When I was a student at St Joseph’s College on Clinton Avenue in Brooklyn, a Shakespeare professor mentioned that a fellow named Joseph Papp had assembled actors who would perform a season of plays at The Heckshire Theater on 5th Avenue and104th Street in Spanish Harlem. And they were free.
That evening, my friend Suzanne and I took the Lex over to the city, walked down to 5th Avenue, and The Heckshire (today it’s El Museo del Barrio), passed a wicker basket at the door for contributions, and sat a few rows up in a theater in the round. The lights darkened, and then on the floor appeared a red spot. What looked like a bundle of rags rose slowly, and spoke in a ragged voice:
“Now is the winter of our discontent…” We had not read Richard the Third, nor had heard of the actor making his debut on a New York stage, George C Scott. Excited, charmed by Richard’s wicked humor, we returned for a second time. Since then I have read and taught the play, enjoyed Josephine Tey’s Daughter of Time, and years later, saw my son Jonathan play Richard as an Andover student.
We returned later that year for the comedy, As You Like It: Scott was Jacques. When he spoke “All the world’s a stage” soliloquy in his dry voice, we all stood and applauded. The final play of the season was Antony and Cleopatra, played without set or props: Scott as Antony in black slacks and grey shirt, Cleopatra (his then-wife Colleen Dewhurst) in long grey skirt and black top.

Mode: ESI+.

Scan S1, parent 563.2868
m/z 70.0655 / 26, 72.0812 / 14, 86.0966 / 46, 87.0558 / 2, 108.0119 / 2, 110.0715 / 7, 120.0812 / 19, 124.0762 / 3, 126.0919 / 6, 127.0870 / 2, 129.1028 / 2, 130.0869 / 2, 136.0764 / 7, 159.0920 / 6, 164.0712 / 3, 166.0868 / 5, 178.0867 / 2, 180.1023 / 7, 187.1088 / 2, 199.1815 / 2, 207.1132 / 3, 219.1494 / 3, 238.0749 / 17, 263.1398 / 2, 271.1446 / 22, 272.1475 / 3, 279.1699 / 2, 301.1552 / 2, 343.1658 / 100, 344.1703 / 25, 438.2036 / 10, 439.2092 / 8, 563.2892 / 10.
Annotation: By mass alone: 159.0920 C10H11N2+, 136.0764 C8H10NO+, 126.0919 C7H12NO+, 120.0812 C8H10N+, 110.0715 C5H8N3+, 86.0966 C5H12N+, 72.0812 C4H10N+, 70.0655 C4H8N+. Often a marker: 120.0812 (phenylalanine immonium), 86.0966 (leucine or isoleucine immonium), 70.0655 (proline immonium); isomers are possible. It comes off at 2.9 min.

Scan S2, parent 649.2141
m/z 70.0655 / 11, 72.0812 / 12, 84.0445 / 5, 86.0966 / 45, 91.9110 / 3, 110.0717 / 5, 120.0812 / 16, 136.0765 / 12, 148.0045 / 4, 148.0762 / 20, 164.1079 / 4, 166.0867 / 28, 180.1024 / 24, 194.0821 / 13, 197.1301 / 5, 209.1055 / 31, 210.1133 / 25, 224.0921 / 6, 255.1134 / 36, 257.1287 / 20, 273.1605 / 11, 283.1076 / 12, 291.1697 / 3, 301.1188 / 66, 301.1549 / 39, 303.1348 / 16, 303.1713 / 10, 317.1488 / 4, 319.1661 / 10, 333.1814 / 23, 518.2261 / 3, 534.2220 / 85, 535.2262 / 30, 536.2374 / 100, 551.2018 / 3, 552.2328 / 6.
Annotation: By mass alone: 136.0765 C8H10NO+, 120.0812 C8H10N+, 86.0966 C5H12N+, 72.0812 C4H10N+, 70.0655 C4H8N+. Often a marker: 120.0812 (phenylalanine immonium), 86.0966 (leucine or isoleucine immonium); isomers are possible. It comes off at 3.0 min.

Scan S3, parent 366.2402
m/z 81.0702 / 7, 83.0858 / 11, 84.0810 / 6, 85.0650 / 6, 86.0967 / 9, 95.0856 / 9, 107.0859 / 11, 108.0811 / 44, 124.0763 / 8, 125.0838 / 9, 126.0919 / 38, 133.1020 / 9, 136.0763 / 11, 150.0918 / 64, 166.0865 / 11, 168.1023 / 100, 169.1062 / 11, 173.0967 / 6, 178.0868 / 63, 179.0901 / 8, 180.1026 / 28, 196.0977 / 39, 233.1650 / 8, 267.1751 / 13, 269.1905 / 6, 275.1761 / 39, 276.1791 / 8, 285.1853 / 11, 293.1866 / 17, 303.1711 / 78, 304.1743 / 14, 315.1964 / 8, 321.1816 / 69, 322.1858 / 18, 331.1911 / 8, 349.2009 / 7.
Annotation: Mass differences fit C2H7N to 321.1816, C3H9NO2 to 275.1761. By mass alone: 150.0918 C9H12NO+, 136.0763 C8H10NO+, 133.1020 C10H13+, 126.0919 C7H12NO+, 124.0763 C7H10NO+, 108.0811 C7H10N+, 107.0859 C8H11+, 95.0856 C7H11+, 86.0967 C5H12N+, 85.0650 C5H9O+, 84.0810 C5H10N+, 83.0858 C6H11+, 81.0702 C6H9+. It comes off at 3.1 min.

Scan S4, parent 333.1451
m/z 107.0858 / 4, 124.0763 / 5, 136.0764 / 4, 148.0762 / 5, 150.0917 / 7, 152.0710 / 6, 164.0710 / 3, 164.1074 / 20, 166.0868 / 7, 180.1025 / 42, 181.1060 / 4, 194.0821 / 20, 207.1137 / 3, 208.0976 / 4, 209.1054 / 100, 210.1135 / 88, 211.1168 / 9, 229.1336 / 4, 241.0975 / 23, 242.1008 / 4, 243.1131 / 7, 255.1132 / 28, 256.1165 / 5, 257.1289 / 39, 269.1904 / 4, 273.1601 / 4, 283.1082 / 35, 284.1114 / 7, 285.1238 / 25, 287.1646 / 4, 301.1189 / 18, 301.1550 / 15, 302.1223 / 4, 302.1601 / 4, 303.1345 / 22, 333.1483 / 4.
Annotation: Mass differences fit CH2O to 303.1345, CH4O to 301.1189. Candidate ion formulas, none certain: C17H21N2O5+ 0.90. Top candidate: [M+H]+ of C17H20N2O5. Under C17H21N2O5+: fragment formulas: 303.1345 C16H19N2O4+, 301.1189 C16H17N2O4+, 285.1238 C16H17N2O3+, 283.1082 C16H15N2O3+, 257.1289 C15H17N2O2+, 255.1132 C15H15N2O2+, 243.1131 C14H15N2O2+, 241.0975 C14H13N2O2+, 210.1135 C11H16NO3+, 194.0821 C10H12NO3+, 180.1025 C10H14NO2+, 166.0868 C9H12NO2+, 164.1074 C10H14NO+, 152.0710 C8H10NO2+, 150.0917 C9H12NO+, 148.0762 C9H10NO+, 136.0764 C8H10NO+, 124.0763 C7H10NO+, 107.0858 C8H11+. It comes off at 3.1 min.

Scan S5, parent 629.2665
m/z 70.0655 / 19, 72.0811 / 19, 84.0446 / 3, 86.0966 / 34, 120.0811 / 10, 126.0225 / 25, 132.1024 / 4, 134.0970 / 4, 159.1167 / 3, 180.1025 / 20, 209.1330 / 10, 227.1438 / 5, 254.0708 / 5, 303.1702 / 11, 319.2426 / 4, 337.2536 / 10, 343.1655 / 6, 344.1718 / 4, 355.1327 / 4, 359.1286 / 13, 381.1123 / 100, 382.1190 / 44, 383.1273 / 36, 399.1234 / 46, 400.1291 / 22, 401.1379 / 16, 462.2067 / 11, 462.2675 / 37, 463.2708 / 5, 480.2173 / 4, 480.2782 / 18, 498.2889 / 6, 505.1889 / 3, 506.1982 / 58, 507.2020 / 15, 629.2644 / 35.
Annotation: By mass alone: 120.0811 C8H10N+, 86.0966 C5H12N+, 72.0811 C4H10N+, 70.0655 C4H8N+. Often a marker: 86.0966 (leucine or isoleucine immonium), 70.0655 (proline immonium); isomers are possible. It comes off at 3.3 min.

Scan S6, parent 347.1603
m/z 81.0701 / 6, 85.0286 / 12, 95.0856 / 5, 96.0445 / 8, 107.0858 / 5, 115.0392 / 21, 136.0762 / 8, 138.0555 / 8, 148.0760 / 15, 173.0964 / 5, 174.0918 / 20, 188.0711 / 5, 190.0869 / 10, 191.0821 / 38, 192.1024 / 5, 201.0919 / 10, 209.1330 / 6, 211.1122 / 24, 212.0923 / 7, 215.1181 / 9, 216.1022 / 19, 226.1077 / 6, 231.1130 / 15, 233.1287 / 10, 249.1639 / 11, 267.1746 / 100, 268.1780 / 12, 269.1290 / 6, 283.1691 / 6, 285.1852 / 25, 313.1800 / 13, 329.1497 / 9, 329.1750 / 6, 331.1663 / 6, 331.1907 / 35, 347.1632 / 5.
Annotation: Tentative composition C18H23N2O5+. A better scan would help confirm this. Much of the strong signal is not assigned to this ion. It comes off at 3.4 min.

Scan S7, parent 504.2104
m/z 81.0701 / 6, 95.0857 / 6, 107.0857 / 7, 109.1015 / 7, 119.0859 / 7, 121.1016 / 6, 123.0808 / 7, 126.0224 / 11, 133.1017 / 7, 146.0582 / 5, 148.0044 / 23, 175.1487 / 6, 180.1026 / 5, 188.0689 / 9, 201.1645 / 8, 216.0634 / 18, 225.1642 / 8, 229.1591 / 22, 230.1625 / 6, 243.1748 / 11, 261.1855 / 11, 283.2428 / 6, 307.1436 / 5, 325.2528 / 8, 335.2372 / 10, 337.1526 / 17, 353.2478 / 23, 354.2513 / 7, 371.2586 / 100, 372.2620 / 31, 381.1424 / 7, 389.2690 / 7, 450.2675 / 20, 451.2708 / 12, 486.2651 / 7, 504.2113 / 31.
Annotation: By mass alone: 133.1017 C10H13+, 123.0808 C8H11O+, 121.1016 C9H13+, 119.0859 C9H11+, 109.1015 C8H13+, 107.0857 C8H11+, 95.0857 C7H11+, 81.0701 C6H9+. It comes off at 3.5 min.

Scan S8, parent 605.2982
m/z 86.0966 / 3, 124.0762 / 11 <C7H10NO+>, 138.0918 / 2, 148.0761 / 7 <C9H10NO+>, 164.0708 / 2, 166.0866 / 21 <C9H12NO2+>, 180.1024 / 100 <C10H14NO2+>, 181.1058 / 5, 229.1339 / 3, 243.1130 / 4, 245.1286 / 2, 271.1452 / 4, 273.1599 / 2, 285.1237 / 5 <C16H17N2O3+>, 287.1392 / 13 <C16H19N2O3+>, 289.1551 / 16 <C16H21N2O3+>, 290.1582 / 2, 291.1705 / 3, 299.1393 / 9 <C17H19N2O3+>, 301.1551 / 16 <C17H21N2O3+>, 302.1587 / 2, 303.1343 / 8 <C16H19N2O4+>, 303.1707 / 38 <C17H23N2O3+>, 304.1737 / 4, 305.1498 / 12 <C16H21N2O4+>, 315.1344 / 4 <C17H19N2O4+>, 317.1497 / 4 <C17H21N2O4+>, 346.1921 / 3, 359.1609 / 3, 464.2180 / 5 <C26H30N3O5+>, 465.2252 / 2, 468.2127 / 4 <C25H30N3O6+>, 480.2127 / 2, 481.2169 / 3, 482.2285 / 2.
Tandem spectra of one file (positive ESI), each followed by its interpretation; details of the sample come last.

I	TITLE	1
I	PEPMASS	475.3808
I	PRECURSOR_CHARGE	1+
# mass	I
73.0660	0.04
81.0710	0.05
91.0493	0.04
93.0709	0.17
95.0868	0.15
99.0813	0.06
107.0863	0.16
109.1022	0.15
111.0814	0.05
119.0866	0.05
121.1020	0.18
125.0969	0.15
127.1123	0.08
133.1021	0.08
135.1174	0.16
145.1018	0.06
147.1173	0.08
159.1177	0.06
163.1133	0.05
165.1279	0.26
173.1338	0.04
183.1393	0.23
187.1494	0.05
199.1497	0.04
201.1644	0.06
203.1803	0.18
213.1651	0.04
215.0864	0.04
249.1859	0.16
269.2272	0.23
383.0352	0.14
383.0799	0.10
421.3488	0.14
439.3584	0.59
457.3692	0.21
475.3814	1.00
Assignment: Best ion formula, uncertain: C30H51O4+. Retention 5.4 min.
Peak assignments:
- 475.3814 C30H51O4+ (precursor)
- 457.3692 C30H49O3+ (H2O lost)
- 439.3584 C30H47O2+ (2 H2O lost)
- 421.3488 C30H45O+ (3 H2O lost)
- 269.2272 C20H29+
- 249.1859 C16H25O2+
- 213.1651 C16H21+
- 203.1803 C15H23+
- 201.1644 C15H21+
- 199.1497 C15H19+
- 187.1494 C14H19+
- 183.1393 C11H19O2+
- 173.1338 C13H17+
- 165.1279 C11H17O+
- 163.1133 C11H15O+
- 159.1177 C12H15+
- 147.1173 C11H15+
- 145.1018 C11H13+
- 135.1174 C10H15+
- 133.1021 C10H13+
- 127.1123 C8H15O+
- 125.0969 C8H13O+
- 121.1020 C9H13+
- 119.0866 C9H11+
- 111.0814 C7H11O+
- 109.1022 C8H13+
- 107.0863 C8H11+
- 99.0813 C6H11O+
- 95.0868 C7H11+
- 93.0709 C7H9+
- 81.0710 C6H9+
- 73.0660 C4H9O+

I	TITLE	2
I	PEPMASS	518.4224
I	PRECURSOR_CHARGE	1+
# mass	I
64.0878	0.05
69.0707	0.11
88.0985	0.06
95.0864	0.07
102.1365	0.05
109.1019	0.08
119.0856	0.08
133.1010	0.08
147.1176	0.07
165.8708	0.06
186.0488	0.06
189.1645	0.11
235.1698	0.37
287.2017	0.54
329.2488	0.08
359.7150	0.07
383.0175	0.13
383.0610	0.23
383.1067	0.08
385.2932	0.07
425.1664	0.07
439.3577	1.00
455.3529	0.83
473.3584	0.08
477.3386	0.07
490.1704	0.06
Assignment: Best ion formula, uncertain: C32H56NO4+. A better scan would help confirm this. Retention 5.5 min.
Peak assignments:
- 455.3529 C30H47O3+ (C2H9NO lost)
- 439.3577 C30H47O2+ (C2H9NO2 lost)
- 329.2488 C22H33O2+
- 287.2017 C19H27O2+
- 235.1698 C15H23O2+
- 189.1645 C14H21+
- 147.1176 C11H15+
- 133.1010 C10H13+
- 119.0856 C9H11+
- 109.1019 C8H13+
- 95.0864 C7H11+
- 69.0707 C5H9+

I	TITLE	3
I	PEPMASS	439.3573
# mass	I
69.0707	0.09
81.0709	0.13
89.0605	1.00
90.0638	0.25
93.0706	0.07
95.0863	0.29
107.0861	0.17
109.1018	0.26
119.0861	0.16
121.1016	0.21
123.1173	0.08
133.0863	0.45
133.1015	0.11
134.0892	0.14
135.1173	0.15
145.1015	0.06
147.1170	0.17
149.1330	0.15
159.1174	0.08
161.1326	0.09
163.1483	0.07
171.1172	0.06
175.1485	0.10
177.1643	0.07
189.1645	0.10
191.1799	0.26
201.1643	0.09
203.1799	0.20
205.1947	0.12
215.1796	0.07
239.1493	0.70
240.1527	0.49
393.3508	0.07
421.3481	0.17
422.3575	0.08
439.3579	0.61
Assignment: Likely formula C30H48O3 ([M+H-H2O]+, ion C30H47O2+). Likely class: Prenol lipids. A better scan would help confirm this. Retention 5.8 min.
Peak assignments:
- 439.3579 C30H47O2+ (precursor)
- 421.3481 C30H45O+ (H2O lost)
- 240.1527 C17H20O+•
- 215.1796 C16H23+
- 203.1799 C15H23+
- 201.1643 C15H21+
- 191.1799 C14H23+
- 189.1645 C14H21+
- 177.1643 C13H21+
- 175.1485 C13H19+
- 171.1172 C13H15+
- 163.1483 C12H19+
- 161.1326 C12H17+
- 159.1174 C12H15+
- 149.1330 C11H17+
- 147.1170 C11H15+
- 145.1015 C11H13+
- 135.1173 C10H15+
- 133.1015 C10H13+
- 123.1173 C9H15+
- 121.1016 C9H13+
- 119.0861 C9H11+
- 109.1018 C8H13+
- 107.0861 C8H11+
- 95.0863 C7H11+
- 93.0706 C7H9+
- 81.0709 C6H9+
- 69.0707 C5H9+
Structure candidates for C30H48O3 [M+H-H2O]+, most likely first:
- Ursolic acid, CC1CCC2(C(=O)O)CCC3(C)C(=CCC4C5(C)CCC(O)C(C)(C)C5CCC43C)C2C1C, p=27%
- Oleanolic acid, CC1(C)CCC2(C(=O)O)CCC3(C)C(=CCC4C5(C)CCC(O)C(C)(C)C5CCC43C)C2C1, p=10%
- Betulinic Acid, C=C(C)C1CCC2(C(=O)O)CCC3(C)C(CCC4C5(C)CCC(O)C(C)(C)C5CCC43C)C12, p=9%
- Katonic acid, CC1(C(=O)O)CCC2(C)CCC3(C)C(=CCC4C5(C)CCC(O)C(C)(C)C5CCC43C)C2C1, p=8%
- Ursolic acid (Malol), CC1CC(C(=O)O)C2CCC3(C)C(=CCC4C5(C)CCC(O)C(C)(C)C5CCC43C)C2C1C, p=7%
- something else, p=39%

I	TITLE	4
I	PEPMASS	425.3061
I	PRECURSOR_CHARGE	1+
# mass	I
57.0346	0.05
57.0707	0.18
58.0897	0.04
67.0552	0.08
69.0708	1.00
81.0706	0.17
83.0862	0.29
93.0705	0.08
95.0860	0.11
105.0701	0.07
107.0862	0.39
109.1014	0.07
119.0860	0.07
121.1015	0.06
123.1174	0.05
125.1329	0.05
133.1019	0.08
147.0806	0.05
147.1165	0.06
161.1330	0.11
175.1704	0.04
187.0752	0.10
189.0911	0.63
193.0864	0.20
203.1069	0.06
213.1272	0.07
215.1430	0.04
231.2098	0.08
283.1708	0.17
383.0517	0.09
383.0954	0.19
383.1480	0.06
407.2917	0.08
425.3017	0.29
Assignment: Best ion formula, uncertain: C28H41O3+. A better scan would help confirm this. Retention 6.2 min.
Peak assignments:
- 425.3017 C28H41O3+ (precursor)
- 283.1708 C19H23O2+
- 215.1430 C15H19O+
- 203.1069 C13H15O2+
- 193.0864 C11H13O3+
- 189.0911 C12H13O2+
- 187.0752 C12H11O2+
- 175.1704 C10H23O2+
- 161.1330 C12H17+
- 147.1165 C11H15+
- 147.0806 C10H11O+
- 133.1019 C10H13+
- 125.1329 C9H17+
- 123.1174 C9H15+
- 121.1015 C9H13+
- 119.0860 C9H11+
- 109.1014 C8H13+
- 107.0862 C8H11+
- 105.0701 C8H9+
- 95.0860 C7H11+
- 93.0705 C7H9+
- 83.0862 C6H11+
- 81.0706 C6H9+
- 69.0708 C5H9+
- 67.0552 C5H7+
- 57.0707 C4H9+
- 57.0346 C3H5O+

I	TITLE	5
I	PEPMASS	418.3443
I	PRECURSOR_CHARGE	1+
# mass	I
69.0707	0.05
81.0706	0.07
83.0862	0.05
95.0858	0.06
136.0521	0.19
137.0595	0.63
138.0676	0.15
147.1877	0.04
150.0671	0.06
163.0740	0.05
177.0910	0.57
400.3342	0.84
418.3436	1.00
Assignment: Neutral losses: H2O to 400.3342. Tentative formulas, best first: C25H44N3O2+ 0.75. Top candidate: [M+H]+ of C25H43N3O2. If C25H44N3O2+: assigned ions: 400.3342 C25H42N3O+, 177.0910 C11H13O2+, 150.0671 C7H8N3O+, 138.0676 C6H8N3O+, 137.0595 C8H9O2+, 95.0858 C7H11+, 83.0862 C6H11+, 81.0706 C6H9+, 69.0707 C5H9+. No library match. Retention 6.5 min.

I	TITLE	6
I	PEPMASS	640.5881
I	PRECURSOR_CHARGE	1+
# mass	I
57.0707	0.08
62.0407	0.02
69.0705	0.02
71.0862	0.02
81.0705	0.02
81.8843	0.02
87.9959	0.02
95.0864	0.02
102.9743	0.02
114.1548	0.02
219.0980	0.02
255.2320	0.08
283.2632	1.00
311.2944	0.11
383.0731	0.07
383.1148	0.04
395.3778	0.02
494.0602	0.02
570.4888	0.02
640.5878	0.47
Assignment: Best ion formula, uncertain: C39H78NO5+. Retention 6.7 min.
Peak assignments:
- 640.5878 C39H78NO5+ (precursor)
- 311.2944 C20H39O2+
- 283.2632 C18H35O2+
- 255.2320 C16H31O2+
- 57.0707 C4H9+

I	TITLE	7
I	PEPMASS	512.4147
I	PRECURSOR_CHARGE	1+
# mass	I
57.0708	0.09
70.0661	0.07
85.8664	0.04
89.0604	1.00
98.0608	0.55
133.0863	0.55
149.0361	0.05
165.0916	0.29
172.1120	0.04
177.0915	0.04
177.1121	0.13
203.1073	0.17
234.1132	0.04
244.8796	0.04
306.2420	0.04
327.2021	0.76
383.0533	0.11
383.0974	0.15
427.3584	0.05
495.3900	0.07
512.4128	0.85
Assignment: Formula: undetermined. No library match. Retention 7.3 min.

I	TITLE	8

Suzanne and I got there early for that one, and grabbed a front row seat (by that time I was sure Scott knew I was there.) I’m certain we cried when Antony lay in Cleopatra’s arms: “I am dying, Egypt, dying.”
I have discovered, with great pleasure, that as we remain at home the spirit of Joseph Papp’s free theater lives: We have watched two plays from The Irish Repertory Theater,¨ A Touch of the Poet, by Eugene O’Neil, and comedian and mime Bill Irwin on Samuel Becket. As we Brooklynites used to say, “free for nothing,” although donations are invited — Papp’s wicker basket.
In April, just at the time we were beginning to realize that theaters might not open for a while, there was on YouTube A Bolero from New York: NY Philharmonic Musicians Send Musical Tribute to Healthcare Workers. And lo, each musician, from their home, play a rollicking Bolero. The treat continues to be available. How Joseph Papp would grin with pleasure as even very young people can enjoy the concert and appreciate individual instruments. Do listen.
The Heckshire Theater was the original site for the Joseph Papp New York Shakespeare Festival, which continues its celebration each summer in Central Park. The free tickets remain, but now there is a line for them that stretches far onto the lawn beyond the Delacourt. I think there is good reason to believe that we will see the line grow this summer as the home-bound should be free at last.
Longtime Easton resident Mary Luongo taught English at Helen Keller Middle School and Joel Barlow High School and Humanities at Sacred Heart University.